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Imagine Americana painted with a Van Gogh-like heightened intensity of color viewed through a glass darkly. Now you are ready for Sharon Frye’s new collection, Blue Lamentations. The collection begins with “Quiet Songs”, the old vet runs finger round the mason jar catching last drops from the peaches his wife canned – honeyed shades of nectar pulse through his veins, he sings…, and ends with “In the Silence”, In the center of my being it whispers in the night and in the silence, Yes… I hear it.
The “old vet” is a recurring character throughout Blue Lamentations. The last of the “Greatest Generation” who has done and seen terrible things in war juxtaposed against the daily routine and simple pleasures of aging in the Heartland. The poems, often as not, narrated through the eyes of a child, or the adult child seeing the old vet “slipping away”, and along with him, those times, his generation, and that America, leaving nothing but photographs of “sepia soldiers”.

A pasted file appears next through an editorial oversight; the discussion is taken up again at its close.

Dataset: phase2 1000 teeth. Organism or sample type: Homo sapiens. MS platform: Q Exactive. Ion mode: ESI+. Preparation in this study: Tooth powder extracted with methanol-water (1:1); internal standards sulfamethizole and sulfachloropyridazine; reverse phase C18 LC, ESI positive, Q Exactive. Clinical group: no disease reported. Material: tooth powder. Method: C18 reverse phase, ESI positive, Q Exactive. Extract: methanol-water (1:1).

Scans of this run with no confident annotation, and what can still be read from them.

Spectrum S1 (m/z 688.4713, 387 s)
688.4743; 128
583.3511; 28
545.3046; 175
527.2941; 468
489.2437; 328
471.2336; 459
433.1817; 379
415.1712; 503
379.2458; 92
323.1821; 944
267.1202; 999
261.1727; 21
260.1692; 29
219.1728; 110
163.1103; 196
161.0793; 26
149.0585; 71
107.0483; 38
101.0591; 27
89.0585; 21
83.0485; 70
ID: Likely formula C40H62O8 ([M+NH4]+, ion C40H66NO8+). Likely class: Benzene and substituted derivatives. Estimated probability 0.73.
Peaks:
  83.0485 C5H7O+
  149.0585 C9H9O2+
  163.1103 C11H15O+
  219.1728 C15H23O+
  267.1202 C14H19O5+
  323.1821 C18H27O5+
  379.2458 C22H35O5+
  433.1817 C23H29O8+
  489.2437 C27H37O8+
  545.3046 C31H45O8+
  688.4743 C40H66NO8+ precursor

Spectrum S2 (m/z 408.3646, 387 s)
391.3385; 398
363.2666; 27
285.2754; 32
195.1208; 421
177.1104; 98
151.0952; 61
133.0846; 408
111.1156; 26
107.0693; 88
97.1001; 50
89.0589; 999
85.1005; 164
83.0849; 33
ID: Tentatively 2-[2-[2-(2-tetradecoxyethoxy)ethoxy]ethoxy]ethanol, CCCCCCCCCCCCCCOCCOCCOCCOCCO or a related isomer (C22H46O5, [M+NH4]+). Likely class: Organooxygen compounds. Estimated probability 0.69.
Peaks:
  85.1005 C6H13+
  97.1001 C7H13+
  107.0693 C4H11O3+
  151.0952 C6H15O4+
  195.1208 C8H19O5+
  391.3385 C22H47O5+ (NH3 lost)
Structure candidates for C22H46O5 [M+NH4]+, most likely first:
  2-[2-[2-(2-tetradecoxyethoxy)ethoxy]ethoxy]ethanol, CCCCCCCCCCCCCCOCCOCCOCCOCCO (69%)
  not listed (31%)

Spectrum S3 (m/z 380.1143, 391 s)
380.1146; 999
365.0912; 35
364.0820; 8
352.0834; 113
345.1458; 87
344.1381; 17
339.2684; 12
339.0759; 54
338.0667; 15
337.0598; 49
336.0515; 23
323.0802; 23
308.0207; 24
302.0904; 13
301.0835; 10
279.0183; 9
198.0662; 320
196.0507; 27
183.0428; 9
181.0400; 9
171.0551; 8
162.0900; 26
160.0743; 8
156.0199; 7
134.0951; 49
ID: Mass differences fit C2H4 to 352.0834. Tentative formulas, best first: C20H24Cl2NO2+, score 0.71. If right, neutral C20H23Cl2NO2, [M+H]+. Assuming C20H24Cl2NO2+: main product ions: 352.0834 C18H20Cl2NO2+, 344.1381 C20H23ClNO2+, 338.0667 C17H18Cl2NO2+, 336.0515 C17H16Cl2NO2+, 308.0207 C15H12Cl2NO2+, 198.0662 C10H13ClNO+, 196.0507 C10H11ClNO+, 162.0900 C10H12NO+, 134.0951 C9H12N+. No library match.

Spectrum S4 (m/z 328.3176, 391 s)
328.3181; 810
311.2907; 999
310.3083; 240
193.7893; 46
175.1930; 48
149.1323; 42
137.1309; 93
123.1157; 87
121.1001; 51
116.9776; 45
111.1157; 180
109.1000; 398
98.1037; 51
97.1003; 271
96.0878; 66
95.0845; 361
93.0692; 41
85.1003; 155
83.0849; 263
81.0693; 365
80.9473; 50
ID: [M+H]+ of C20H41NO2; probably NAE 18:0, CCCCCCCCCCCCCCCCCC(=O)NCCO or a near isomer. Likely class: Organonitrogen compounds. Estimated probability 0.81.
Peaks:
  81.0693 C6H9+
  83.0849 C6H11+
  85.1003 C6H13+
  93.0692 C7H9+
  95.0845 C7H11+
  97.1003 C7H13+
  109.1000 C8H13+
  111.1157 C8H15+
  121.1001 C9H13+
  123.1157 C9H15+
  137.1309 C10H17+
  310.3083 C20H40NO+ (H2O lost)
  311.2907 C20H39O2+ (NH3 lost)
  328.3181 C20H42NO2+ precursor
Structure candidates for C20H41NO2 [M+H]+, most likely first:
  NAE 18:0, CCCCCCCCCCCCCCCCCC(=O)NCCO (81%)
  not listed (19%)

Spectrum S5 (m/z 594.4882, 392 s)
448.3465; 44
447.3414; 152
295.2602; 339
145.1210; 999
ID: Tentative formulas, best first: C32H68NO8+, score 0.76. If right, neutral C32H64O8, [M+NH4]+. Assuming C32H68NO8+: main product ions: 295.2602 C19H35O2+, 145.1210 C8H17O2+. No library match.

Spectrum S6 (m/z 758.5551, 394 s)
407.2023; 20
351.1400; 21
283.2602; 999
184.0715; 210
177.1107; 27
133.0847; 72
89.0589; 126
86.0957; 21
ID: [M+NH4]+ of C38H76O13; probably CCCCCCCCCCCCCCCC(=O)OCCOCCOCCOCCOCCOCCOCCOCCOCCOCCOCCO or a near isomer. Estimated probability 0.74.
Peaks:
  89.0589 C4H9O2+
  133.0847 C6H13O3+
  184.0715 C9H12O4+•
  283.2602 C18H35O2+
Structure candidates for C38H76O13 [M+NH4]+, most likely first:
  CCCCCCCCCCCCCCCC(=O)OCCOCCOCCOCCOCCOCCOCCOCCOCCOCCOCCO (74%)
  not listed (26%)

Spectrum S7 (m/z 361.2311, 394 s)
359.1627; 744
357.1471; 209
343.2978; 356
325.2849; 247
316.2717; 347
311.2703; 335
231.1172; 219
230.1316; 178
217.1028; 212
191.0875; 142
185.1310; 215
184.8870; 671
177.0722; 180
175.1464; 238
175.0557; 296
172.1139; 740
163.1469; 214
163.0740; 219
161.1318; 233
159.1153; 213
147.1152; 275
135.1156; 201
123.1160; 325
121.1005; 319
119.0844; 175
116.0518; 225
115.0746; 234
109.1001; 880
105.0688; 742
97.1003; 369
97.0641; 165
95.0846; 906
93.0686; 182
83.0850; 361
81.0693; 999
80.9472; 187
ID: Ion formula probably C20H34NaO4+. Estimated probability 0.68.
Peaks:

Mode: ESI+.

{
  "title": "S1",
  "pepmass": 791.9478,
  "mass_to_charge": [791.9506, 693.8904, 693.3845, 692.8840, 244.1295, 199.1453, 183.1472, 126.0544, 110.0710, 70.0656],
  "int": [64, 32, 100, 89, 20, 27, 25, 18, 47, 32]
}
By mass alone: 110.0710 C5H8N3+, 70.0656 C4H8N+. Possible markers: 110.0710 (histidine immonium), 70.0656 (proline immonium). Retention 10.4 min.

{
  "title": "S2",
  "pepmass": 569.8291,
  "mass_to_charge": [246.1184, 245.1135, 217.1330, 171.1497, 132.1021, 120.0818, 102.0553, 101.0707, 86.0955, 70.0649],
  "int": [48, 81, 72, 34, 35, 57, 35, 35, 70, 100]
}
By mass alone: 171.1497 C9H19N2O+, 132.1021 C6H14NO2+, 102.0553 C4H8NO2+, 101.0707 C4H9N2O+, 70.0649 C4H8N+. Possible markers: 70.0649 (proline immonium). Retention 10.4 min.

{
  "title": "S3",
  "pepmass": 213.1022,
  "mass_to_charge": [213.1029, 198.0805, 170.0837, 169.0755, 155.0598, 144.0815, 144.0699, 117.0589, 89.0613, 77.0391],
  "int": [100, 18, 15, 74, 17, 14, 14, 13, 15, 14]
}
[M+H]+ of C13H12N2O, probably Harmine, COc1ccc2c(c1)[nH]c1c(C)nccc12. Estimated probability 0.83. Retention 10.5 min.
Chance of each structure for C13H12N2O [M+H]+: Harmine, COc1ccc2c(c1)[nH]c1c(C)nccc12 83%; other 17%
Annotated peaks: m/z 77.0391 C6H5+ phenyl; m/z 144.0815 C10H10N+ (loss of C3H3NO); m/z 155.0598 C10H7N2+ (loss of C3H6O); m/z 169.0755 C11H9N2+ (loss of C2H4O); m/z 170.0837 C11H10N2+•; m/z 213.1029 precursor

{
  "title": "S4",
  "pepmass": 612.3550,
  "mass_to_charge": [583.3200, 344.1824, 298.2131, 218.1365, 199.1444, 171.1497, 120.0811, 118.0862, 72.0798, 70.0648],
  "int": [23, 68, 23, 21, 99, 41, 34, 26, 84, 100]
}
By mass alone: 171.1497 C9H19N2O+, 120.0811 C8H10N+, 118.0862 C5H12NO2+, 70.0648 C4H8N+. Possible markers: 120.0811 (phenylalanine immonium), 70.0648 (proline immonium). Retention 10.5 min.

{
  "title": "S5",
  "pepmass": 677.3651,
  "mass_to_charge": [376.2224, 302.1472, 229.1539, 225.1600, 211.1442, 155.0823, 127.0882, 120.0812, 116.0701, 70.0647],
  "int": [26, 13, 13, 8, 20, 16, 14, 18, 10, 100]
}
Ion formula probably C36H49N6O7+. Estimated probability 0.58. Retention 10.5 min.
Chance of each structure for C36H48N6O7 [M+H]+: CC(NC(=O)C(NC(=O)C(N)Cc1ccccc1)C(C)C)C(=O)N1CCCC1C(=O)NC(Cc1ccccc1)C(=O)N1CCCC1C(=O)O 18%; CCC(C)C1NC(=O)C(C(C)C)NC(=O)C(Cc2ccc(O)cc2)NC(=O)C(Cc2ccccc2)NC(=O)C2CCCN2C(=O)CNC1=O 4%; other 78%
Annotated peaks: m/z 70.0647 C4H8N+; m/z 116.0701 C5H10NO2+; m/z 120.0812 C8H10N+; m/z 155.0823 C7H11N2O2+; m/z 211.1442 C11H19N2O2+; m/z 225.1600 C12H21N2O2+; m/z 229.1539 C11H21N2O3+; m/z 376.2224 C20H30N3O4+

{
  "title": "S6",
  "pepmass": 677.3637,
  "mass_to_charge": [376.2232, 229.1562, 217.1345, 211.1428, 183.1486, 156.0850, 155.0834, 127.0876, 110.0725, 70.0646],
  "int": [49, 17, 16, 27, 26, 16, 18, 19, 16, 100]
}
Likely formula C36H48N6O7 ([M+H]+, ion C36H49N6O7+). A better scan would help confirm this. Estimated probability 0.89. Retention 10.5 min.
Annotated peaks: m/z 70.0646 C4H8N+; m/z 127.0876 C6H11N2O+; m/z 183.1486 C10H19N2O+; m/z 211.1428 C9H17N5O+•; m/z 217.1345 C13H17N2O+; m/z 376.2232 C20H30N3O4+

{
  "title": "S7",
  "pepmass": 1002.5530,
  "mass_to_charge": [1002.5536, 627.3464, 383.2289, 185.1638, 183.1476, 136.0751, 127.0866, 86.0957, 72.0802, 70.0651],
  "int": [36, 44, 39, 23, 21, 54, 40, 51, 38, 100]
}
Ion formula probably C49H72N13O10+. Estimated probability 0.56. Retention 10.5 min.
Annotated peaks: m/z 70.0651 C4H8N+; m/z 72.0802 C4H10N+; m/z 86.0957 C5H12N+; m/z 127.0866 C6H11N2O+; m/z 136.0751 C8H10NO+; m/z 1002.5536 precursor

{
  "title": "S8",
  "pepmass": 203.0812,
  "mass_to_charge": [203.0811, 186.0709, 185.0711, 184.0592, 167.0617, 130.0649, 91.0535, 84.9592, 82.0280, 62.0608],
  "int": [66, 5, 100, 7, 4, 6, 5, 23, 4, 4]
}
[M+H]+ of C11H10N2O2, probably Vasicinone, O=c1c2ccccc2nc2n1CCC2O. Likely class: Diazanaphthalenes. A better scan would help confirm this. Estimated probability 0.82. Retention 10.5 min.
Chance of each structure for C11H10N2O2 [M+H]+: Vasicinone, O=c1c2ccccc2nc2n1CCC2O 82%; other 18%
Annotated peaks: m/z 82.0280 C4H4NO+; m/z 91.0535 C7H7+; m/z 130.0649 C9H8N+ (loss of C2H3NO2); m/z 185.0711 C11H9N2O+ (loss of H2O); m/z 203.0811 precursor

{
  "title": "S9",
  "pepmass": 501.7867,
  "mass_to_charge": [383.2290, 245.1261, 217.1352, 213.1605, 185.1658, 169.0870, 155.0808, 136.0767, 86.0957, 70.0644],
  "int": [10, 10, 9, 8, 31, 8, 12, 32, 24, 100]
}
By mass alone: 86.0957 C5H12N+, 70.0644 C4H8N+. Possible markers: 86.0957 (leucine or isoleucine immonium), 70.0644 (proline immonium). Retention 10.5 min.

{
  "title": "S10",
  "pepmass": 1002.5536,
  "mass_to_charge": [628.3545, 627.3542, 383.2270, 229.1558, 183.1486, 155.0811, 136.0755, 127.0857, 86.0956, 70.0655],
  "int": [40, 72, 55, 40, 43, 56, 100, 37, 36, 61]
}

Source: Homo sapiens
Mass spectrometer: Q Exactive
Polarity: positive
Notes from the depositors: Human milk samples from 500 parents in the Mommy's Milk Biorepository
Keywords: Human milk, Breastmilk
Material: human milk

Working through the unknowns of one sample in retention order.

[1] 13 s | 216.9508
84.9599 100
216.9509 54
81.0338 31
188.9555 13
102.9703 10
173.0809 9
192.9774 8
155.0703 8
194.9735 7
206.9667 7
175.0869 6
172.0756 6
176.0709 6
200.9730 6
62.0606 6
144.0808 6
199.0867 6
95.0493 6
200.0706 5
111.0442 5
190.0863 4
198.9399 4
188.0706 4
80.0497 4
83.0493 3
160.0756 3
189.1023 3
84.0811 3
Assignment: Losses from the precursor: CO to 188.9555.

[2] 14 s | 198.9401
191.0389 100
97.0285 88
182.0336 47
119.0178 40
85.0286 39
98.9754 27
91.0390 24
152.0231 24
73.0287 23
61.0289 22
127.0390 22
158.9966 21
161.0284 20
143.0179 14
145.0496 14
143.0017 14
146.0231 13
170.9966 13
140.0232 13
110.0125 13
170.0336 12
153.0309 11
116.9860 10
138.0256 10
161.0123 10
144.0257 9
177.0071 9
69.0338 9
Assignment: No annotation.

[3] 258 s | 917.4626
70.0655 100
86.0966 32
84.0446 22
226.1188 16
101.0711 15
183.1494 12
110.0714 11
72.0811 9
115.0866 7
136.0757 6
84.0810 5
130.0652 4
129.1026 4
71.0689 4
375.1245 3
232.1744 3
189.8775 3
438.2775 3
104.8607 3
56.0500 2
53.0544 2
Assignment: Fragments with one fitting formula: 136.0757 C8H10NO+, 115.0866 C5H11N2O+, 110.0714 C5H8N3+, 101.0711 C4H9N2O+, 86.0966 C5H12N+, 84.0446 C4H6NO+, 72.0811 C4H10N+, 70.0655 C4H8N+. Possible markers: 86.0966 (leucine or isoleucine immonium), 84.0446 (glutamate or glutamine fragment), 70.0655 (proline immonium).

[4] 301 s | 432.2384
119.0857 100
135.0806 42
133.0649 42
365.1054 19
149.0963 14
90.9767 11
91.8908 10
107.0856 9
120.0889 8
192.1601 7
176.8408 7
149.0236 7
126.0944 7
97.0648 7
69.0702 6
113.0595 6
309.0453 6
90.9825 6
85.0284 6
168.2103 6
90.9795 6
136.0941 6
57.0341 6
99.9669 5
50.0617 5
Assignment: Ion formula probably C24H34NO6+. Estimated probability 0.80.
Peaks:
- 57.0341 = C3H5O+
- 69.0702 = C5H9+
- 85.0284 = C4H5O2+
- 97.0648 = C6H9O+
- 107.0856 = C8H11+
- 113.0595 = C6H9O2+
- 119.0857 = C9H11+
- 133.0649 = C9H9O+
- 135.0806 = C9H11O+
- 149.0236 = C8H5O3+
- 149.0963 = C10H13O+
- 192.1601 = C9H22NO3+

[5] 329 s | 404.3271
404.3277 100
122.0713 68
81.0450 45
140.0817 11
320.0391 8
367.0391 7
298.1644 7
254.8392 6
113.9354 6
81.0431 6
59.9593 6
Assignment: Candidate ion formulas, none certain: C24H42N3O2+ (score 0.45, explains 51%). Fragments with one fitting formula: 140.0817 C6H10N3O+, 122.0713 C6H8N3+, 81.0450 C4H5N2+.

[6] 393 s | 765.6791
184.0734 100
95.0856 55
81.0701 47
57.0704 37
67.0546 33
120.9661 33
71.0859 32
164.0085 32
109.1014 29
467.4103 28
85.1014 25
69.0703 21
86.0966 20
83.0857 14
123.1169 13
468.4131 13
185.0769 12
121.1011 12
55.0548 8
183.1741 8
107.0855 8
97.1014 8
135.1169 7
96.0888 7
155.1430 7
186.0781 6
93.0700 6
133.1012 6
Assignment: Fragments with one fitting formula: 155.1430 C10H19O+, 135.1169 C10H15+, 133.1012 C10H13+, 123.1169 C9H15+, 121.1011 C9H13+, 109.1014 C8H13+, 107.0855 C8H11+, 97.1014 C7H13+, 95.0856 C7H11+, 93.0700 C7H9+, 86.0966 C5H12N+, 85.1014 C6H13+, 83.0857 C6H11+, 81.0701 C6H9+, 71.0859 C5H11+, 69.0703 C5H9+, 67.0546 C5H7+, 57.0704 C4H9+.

Then strobe flashes forward in time to MILK and the race riots (“Waiting for Walter”), Vietnam (“At Model Nails”, “Napalm Girl a Photo from Vietnam”, Wounded Knee (“Before Occupation of Wounded Knee”), the Oklahoma City bombing (“If I were God”), 9/11 (“Risen Heroes”), the Iraq Wars (“The Wailing Wall”) right up to the Freddie Gray killing (A Baltimore Teacher Remembers Freddie Gray”).
But this is not a political book. Far from it. Every poem is infused with an empathy for the characters Ms. Frye creates, the hidden burdens they carry, the heroism of just getting through another day, the extravagant beauty of that America not on the coastlines, the kind of stories too seldom heard nowadays that only an Oklahoma gal could tell. And beyond the political and social, there is yet another level to Blue Lamentations – a deep sense of spirituality, or at least, the longing for a higher purpose and Divine Being. One can almost see Emily Dickinson nodding approval at some of Ms. Frye’s lines at times.
Every picture may tell a story, but in Blue Lamentations every story creates a picture in the most vivid hues. Pictures you will recognize, pictures you will care about, perhaps even pictures you will carry with you in your wallet like an old vet so you don’t forget. If you should forget, be sure to keep Sharon Frye’s book close by to remind you of who we Americans are, from where we come, and who brought us here.
Philip Larrea, Author,
Part Time Job.